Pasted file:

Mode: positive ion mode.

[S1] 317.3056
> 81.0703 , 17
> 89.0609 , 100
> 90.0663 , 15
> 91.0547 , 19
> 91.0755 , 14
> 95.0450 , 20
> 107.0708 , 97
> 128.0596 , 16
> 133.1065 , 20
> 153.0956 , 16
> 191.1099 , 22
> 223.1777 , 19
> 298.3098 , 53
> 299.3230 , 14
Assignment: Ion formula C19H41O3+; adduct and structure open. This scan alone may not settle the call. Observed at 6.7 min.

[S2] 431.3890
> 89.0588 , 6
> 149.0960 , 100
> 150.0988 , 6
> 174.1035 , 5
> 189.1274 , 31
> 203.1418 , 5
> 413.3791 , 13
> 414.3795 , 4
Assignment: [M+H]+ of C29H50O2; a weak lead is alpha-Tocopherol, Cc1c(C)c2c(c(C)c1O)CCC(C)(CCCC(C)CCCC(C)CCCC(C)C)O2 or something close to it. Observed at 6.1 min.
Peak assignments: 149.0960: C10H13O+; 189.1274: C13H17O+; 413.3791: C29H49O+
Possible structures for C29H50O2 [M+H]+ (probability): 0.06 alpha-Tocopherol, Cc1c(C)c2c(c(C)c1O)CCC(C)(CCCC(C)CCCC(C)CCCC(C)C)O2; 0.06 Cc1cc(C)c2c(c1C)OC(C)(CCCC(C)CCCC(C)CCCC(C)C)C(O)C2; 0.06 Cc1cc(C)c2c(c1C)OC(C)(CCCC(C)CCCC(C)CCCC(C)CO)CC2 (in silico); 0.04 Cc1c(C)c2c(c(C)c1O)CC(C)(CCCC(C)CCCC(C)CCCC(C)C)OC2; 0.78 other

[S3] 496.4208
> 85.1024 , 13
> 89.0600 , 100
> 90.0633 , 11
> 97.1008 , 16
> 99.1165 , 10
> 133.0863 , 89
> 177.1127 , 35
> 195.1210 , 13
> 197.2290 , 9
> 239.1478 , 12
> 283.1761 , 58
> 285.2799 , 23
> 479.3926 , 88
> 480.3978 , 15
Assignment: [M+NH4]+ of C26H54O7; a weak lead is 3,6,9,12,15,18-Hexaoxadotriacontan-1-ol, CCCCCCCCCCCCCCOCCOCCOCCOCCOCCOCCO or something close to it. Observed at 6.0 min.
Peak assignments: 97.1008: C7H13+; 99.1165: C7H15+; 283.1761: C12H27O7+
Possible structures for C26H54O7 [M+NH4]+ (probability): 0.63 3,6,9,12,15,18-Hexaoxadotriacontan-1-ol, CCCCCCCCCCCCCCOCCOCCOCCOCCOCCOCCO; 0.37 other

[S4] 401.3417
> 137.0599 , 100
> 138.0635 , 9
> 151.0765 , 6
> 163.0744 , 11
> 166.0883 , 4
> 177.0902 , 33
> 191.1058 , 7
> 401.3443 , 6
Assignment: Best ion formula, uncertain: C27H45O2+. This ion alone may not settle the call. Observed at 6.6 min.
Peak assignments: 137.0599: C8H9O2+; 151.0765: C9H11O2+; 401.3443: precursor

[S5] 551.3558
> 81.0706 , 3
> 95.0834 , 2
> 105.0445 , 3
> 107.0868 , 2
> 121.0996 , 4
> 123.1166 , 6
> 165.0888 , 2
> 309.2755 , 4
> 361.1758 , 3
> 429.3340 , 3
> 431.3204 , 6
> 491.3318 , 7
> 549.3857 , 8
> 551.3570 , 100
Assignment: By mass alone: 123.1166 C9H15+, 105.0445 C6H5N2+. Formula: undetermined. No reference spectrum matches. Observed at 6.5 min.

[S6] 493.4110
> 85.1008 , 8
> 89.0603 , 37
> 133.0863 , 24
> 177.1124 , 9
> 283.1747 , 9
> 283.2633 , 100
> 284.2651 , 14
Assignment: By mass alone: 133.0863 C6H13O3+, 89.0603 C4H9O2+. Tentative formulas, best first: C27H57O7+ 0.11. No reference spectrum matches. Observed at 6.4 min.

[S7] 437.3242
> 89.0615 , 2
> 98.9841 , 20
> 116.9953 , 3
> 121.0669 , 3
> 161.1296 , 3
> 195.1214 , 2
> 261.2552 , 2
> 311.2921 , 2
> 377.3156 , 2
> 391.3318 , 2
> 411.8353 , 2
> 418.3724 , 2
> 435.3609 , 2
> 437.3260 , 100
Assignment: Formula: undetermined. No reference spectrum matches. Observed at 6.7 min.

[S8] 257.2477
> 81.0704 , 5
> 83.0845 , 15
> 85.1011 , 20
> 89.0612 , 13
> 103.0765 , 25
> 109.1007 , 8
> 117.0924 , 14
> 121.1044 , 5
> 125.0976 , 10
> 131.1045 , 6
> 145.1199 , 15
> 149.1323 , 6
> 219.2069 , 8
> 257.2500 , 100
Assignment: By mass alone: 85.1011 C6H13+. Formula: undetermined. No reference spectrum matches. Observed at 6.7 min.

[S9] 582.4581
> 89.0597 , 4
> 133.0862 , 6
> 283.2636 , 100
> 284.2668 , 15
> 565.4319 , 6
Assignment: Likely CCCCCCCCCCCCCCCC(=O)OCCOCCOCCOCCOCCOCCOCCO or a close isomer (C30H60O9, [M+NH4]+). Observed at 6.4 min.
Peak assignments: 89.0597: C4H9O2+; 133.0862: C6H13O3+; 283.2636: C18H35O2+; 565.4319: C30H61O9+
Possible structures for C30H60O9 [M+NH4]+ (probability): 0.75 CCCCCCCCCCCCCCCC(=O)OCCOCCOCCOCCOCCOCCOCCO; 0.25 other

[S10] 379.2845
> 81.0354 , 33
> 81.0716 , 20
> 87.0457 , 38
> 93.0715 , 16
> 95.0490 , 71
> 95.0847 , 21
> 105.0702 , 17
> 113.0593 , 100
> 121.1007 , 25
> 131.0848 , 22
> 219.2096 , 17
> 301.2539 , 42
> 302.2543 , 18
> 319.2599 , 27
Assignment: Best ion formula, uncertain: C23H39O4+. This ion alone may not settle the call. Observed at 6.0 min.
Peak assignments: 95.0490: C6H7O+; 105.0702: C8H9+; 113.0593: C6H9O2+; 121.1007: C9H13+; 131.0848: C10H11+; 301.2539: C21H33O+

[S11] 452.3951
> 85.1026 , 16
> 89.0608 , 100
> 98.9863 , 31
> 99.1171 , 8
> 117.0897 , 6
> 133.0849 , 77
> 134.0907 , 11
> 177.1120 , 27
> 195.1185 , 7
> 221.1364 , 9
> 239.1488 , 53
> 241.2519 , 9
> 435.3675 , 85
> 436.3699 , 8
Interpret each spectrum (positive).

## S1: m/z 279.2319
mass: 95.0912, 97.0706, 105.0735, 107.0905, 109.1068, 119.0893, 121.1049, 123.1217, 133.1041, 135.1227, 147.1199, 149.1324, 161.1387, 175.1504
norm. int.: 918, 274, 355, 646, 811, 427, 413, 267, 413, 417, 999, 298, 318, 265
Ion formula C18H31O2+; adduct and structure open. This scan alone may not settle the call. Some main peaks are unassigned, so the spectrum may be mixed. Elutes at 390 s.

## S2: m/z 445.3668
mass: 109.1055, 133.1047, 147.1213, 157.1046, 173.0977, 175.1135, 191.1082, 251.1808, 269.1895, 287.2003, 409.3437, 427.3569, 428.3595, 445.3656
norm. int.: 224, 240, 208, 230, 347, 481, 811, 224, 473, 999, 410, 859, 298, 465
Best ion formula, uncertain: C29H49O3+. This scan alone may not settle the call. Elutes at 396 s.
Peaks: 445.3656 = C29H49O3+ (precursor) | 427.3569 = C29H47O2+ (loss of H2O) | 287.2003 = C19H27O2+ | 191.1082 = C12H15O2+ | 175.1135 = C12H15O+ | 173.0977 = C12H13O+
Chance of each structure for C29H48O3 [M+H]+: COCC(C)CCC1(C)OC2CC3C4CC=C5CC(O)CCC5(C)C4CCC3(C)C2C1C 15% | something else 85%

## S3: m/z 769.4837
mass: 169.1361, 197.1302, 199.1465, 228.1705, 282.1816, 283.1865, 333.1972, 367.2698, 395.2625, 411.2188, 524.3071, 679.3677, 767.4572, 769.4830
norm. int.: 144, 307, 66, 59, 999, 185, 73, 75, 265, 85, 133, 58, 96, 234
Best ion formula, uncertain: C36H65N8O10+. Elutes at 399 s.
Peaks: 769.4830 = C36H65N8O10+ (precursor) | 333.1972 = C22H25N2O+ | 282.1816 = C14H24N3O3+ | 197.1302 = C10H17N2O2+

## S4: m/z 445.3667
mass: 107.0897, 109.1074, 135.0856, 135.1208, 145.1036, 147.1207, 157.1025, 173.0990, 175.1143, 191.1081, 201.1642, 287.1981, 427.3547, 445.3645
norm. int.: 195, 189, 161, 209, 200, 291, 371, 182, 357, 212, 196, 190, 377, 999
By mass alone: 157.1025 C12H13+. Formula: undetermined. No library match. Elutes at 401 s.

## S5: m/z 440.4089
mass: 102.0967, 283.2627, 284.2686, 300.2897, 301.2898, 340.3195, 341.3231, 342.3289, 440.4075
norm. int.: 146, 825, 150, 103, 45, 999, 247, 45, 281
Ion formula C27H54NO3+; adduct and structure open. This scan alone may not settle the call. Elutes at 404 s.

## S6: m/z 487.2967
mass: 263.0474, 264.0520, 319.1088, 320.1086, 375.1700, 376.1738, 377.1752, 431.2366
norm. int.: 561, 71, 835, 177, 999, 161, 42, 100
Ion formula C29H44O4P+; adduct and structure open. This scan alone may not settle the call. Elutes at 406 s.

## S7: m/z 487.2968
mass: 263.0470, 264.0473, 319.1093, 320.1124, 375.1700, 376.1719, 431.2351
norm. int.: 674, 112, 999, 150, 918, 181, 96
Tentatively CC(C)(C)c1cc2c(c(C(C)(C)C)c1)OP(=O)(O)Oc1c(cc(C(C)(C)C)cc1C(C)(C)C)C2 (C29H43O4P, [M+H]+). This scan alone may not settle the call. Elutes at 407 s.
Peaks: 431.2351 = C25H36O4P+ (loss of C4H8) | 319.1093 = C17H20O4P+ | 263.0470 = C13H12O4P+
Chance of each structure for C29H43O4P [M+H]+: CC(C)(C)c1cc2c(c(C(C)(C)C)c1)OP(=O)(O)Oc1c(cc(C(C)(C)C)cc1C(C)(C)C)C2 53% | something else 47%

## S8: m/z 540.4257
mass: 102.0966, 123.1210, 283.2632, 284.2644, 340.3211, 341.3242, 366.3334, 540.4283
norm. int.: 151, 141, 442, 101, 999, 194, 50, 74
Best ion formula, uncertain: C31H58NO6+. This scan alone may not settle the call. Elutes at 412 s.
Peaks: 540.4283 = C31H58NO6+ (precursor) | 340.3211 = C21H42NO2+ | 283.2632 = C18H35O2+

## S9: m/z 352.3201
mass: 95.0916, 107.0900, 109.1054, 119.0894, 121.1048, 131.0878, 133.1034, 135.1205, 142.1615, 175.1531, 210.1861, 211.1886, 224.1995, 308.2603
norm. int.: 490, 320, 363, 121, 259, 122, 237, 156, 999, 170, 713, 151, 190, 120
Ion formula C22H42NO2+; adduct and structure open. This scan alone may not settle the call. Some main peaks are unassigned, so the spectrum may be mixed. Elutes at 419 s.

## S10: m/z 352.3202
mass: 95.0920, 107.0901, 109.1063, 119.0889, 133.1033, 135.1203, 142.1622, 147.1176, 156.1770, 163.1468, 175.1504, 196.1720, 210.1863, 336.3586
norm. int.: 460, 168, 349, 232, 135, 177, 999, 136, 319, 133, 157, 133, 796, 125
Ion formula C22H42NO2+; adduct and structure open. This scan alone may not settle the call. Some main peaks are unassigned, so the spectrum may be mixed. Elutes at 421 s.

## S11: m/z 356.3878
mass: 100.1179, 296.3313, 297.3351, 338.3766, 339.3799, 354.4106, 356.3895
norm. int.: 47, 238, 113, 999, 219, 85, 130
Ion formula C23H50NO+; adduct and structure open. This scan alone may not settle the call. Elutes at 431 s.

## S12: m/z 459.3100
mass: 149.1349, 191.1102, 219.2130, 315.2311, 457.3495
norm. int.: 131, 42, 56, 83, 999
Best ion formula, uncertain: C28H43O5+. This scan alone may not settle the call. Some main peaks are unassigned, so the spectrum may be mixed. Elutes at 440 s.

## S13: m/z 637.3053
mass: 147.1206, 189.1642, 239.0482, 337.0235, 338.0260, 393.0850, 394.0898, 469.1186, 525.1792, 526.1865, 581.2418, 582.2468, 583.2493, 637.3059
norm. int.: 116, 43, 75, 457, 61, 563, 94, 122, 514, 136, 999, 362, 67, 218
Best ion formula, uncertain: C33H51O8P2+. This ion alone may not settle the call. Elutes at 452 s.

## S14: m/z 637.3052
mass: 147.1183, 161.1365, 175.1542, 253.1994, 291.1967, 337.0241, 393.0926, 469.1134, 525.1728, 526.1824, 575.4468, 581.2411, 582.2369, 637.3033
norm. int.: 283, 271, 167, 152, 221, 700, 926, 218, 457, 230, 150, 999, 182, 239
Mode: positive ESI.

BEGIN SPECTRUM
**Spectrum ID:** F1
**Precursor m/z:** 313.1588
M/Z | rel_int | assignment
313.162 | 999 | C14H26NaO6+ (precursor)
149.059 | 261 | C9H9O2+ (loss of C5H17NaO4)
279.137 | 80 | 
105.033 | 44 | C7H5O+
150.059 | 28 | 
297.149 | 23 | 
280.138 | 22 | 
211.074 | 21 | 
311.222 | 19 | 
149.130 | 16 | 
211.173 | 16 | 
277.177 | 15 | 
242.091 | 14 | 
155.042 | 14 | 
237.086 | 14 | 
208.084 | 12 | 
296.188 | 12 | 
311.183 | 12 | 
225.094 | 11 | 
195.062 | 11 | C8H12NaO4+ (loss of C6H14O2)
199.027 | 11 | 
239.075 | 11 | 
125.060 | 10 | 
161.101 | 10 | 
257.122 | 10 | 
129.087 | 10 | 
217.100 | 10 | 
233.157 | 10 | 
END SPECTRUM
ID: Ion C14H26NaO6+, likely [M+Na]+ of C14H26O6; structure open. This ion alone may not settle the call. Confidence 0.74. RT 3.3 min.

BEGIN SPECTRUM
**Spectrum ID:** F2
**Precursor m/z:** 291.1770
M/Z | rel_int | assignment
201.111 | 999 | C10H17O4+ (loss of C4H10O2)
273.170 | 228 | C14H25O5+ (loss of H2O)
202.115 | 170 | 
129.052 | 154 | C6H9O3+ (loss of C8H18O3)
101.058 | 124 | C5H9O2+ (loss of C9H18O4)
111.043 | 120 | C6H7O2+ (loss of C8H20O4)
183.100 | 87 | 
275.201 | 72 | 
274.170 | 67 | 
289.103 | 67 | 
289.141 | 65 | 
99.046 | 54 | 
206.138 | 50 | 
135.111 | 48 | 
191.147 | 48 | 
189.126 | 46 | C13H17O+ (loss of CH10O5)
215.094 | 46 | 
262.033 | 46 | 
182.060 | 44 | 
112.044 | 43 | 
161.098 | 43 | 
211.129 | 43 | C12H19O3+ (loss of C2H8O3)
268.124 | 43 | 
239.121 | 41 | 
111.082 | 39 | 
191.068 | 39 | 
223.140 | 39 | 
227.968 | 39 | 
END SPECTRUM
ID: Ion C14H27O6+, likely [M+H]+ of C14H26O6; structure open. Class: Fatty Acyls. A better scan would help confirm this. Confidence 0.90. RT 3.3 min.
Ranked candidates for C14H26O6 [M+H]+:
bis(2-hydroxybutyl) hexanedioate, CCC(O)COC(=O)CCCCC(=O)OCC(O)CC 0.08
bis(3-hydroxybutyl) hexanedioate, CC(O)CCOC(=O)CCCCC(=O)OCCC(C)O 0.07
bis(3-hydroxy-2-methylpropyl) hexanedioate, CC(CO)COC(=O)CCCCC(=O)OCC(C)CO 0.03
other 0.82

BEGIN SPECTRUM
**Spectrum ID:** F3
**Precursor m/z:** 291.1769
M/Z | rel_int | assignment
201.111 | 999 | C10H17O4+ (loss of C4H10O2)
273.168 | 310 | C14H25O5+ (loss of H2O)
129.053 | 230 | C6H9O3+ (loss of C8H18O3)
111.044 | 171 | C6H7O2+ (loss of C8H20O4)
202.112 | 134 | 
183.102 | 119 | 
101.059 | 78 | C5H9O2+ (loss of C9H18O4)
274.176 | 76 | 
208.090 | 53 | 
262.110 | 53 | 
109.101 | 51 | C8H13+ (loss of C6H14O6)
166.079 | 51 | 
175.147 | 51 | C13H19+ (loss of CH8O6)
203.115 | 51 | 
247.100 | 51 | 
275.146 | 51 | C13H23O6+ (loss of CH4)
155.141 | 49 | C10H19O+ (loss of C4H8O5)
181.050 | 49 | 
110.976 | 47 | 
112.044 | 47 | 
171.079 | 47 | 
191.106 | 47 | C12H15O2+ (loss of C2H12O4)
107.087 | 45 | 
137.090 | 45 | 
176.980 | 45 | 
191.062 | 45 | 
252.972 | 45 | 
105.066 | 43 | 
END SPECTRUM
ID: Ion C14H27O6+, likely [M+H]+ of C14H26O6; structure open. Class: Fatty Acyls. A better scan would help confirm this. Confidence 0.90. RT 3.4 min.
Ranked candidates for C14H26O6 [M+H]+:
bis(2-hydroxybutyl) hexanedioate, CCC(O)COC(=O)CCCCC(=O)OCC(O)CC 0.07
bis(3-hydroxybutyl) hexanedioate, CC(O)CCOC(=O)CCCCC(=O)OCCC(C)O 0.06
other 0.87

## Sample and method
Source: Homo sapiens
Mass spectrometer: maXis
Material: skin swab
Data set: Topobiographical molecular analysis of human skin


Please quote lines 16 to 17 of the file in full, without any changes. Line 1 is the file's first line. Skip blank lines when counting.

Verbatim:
> 299.3230 , 14
Assignment: Ion formula C19H41O3+; adduct and structure open. This scan alone may not settle the call. Observed at 6.7 min.